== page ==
• There are no specific areas for the recreational fishery.

The Science

Population Status

  • There are two stocks of red hake: Gulf of Maine/Northern Georges Bank and Southern Georges Bank/Mid Atlantic. According to the most recent stock assessments:

    • The Gulf of Maine/Northern Georges Bank (northern) stock of red hake is not overfished and is not subject to overfishing (2017 stock assessment). Summary stock assessment information can be found on Stock SMART.

    • The Southern Georges Bank/Mid Atlantic (southern) stock of red hake is overfished and subject to overfishing (2017 stock assessment). Summary stock assessment information can be found on Stock SMART.


  • Red hake are found in the Northwest Atlantic Ocean and range primarily from Newfoundland to North Carolina.
  • They are most abundant from the western Gulf of Maine through Southern New England waters.


  • The northern stock of red hake inhabits the waters of the Gulf of Maine and Northern Georges Bank, and the southern stock inhabits the waters of Southern Georges Bank and the Mid-Atlantic Bight.
  • As nocturnal, semi-pelagic predators, red hake move up in the water column to feed at night, primarily between dusk and midnight. They return to rest on the ocean floor during the day, preferring sandy, muddy, or pebbly ocean bottoms.
  • Red hake migrate in response to seasonal changes in water temperatures, moving toward shallow, warmer waters in the spring.
  • They spawn in these shallow waters during late spring and early summer and then return to deeper waters in the autumn.
  • Juveniles seek shelter from predators in scallop beds and commonly hide underneath sea scallops.
  • Older, larger red hake prefer deeper waters.
  • During the summer, portions of both stocks can be found on Georges Bank.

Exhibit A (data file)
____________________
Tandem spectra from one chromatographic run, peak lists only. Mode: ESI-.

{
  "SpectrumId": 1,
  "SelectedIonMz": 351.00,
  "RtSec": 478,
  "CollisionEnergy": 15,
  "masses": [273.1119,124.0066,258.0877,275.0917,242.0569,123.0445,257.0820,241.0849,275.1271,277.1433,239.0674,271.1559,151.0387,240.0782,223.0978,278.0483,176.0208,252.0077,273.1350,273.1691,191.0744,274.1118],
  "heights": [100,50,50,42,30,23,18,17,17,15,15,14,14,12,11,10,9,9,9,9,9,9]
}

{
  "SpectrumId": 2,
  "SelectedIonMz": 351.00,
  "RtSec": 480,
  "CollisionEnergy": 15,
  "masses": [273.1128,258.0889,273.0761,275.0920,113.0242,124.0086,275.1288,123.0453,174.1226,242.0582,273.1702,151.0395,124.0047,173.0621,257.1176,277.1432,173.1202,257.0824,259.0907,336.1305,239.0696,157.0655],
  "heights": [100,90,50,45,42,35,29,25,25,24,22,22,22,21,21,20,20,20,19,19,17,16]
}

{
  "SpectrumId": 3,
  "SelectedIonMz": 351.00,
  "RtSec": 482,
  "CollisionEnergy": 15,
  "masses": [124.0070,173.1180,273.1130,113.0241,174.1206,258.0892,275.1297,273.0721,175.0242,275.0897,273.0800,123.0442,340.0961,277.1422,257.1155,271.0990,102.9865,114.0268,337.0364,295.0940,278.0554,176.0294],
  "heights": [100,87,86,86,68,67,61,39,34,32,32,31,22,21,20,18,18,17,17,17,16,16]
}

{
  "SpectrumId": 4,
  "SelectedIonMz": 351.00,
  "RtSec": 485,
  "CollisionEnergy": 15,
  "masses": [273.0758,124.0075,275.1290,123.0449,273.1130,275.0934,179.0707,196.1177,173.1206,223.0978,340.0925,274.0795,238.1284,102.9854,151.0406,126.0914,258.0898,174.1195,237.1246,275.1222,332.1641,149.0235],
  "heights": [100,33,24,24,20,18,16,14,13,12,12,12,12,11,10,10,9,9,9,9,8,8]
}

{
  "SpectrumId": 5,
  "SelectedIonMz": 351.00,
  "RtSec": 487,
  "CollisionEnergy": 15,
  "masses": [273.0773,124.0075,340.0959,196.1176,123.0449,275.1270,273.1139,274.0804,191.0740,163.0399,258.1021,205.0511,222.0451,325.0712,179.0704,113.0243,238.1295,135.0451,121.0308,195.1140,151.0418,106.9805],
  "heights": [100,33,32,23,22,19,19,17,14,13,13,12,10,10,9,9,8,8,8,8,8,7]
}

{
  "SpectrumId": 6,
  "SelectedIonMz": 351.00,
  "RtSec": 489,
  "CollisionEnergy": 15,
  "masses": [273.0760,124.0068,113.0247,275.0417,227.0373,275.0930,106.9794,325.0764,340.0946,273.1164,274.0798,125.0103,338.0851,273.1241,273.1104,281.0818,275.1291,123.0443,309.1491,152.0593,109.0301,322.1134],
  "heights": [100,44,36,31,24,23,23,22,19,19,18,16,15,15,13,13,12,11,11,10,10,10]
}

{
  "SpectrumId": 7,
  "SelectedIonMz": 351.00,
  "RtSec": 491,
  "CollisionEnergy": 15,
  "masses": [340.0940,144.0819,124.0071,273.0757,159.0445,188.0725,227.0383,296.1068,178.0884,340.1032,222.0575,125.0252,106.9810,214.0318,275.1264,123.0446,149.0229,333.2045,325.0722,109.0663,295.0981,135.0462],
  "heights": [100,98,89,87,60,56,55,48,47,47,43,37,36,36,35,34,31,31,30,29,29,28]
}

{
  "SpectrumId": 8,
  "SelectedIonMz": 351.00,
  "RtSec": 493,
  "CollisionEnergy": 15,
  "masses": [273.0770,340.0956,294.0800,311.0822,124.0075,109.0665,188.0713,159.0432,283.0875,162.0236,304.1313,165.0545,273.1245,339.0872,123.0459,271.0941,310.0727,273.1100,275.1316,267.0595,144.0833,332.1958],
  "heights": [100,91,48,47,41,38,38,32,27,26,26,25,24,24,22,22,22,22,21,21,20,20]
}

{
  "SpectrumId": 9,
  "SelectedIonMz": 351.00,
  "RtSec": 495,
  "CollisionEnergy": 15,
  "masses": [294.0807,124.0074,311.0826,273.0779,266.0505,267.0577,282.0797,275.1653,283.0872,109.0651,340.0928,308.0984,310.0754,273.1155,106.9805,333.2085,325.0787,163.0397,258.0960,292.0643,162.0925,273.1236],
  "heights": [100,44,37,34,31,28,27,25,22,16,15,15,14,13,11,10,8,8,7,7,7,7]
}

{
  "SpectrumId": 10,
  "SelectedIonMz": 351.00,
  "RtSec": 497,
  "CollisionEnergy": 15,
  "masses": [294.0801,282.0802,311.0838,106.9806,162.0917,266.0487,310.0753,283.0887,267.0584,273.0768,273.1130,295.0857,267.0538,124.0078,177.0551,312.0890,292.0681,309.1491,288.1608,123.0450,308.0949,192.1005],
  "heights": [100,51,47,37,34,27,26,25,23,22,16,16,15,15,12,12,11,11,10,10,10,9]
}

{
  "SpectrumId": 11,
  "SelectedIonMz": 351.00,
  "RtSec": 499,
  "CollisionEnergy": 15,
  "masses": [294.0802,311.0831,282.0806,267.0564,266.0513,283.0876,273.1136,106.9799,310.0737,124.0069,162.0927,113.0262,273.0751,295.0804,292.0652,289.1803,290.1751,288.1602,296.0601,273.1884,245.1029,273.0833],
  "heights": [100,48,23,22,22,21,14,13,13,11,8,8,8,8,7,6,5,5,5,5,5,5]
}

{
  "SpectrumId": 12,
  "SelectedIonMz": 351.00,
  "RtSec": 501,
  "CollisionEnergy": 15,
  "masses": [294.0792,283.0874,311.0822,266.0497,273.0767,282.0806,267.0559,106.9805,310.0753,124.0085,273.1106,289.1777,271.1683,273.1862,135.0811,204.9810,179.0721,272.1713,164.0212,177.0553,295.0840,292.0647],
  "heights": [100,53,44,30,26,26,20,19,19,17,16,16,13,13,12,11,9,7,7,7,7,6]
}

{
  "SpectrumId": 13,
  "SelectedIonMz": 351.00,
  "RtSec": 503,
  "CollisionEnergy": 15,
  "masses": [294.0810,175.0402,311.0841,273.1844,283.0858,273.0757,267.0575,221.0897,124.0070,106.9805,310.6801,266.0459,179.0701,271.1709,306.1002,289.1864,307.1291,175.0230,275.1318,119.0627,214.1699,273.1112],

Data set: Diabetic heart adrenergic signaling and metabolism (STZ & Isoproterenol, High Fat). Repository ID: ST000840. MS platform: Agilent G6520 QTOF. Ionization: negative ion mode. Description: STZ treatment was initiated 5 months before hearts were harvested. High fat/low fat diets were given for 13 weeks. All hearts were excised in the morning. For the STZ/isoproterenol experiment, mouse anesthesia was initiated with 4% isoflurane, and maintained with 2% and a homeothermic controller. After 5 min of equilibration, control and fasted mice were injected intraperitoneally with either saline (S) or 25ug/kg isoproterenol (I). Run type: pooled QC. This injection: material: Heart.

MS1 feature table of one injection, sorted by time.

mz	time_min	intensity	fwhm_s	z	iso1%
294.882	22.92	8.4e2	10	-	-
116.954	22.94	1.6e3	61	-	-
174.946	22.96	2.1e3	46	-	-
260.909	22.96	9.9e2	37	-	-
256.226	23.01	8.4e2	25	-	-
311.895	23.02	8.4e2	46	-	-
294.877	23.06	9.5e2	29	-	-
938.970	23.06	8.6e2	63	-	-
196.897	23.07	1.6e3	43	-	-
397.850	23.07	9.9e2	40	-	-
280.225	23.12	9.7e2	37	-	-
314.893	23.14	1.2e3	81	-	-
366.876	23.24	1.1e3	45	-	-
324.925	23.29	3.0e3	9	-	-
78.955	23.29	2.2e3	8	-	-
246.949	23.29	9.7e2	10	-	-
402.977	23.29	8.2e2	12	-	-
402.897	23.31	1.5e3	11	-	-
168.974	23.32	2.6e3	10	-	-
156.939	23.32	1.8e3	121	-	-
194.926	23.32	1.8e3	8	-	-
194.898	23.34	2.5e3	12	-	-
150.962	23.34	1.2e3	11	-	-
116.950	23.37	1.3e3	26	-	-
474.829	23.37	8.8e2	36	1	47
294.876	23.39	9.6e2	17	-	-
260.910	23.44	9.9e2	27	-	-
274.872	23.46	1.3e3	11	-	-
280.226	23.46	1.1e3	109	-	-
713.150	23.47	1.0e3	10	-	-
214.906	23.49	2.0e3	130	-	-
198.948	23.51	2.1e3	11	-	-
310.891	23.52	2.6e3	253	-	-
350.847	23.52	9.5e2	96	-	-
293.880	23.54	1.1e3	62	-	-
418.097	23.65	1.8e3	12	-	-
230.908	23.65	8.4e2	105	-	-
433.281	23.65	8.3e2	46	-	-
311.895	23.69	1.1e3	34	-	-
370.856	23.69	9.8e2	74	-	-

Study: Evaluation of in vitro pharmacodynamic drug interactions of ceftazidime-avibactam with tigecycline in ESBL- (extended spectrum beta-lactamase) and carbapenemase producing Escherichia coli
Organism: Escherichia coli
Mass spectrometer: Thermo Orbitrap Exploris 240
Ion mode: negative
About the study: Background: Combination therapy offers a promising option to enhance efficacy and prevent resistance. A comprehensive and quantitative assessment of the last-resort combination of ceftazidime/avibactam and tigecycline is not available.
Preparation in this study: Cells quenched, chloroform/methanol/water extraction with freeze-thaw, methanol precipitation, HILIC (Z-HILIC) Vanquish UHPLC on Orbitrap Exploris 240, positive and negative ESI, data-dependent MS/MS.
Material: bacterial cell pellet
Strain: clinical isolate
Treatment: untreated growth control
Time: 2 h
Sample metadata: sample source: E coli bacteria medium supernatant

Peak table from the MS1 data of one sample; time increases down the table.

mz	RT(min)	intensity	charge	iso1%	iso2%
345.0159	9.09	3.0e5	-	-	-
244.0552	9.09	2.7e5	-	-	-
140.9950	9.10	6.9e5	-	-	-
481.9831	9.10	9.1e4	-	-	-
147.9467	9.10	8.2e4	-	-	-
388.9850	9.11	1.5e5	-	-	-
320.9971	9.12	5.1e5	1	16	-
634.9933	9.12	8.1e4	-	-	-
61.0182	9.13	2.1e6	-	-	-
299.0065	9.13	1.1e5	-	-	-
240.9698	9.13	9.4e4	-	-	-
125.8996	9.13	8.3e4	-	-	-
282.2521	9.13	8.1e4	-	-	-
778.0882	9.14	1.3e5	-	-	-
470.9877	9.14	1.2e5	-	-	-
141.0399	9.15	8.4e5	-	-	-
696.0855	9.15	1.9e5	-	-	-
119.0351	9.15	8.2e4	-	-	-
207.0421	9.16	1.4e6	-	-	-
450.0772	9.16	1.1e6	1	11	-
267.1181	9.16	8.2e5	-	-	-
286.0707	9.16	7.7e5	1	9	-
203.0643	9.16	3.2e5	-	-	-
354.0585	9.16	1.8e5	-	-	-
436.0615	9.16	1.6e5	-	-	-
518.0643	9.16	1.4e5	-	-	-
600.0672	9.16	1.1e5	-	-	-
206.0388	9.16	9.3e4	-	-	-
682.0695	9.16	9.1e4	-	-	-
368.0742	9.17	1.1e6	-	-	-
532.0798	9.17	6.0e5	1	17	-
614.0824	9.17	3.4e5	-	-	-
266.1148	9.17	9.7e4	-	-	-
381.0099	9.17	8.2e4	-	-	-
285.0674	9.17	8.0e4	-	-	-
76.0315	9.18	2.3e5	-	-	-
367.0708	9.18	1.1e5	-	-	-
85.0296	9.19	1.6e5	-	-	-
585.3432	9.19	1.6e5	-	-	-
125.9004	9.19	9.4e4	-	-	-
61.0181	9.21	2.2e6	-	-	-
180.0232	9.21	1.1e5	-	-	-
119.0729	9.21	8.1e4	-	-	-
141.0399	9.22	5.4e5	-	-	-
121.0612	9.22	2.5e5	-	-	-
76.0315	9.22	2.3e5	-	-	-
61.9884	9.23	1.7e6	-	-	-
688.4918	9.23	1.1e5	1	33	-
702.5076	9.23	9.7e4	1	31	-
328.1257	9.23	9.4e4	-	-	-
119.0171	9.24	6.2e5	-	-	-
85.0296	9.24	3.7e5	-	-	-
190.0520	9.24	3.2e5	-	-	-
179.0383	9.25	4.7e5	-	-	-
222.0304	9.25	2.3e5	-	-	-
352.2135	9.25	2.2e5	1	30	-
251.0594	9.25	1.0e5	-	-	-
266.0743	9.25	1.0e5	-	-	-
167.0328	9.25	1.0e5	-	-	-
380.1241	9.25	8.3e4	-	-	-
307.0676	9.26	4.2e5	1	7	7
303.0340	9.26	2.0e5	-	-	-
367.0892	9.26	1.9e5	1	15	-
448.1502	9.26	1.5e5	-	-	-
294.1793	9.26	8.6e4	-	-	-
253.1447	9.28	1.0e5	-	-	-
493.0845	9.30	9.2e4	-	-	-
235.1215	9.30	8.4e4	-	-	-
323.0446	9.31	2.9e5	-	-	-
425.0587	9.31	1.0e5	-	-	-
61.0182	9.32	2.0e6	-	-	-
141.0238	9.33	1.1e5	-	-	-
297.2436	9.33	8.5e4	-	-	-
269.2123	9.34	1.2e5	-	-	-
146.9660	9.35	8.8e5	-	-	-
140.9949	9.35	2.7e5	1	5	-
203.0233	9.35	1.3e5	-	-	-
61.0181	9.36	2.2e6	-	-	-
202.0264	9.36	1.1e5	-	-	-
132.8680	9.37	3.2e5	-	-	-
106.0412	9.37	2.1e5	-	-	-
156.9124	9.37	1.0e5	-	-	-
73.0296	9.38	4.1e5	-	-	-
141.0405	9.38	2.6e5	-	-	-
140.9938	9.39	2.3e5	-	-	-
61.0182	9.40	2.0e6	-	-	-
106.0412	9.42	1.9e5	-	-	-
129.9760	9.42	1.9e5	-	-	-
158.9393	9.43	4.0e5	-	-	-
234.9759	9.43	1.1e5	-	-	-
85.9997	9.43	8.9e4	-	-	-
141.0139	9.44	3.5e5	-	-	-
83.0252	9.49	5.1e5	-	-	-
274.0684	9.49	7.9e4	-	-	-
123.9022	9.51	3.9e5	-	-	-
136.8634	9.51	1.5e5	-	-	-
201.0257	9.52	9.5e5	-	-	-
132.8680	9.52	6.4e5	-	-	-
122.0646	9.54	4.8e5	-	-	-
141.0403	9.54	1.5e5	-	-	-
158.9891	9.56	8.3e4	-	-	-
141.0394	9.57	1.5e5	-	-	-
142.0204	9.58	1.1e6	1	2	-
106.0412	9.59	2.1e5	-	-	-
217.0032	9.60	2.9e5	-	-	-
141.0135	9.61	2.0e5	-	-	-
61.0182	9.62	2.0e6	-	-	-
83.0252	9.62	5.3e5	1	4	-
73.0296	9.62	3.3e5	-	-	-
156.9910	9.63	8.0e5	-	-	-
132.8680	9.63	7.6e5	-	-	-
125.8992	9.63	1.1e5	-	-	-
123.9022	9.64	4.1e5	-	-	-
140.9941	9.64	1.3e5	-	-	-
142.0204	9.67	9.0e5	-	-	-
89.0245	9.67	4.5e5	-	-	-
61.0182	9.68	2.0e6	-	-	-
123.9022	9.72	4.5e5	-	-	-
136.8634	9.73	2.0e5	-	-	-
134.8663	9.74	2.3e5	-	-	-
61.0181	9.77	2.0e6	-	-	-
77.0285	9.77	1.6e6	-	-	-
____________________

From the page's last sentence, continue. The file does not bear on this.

• During the winter, fish in the northern stock move to deep basins in the Gulf of Maine, while fish in the southern stock move to outer continental shelf and slope waters.
  • Red hake are widely distributed, and have been observed at temperature ranges of 2 to 17° C (36 to 63° F) and depth ranges of 11 to 500 meters (36 to 1,640 feet). However, they are most commonly found in temperatures between 7 and 10° C (45 to 50° F).

Physical Description

  • Red hake vary in color depending on their environment. Most tend to be a reddish brown to olive-brown color with pale tan spots on their sides and shades of white on their undersides.
  • They are a member of the cod family and have a barbel (whisker) on their chin.
  • Their dorsal fin is triangular, but their second dorsal and anal fins are long, continuous, and do not attach to the tail fin, much like an eel.
  • They have a small head, but a large mouth with many small teeth.


  • Red hake are a member of the cod family.
  • They do not grow as large as white hake and normally reach a maximum size of 50 centimeters (20 inches) and 2 kilograms (4.4 pounds).
  • Females are generally larger than males of the same age, and reach a maximum length of 63 centimeters (25 inches) and a weight of 3.6 kilograms (7.9 pounds).
  • Although they generally do not live longer than 8 years, red hake have been recorded up to 14 years old.
  • Red hake feed primarily on crustaceans such as decapods and rock crabs as well as fish such as haddock, silver hake, sea robins, sand lance, mackerel, and small red hake.
  • Primary predators of red hake include spiny dogfish, cod, goosefish, and silver hake.

Last updated: 09/09/2021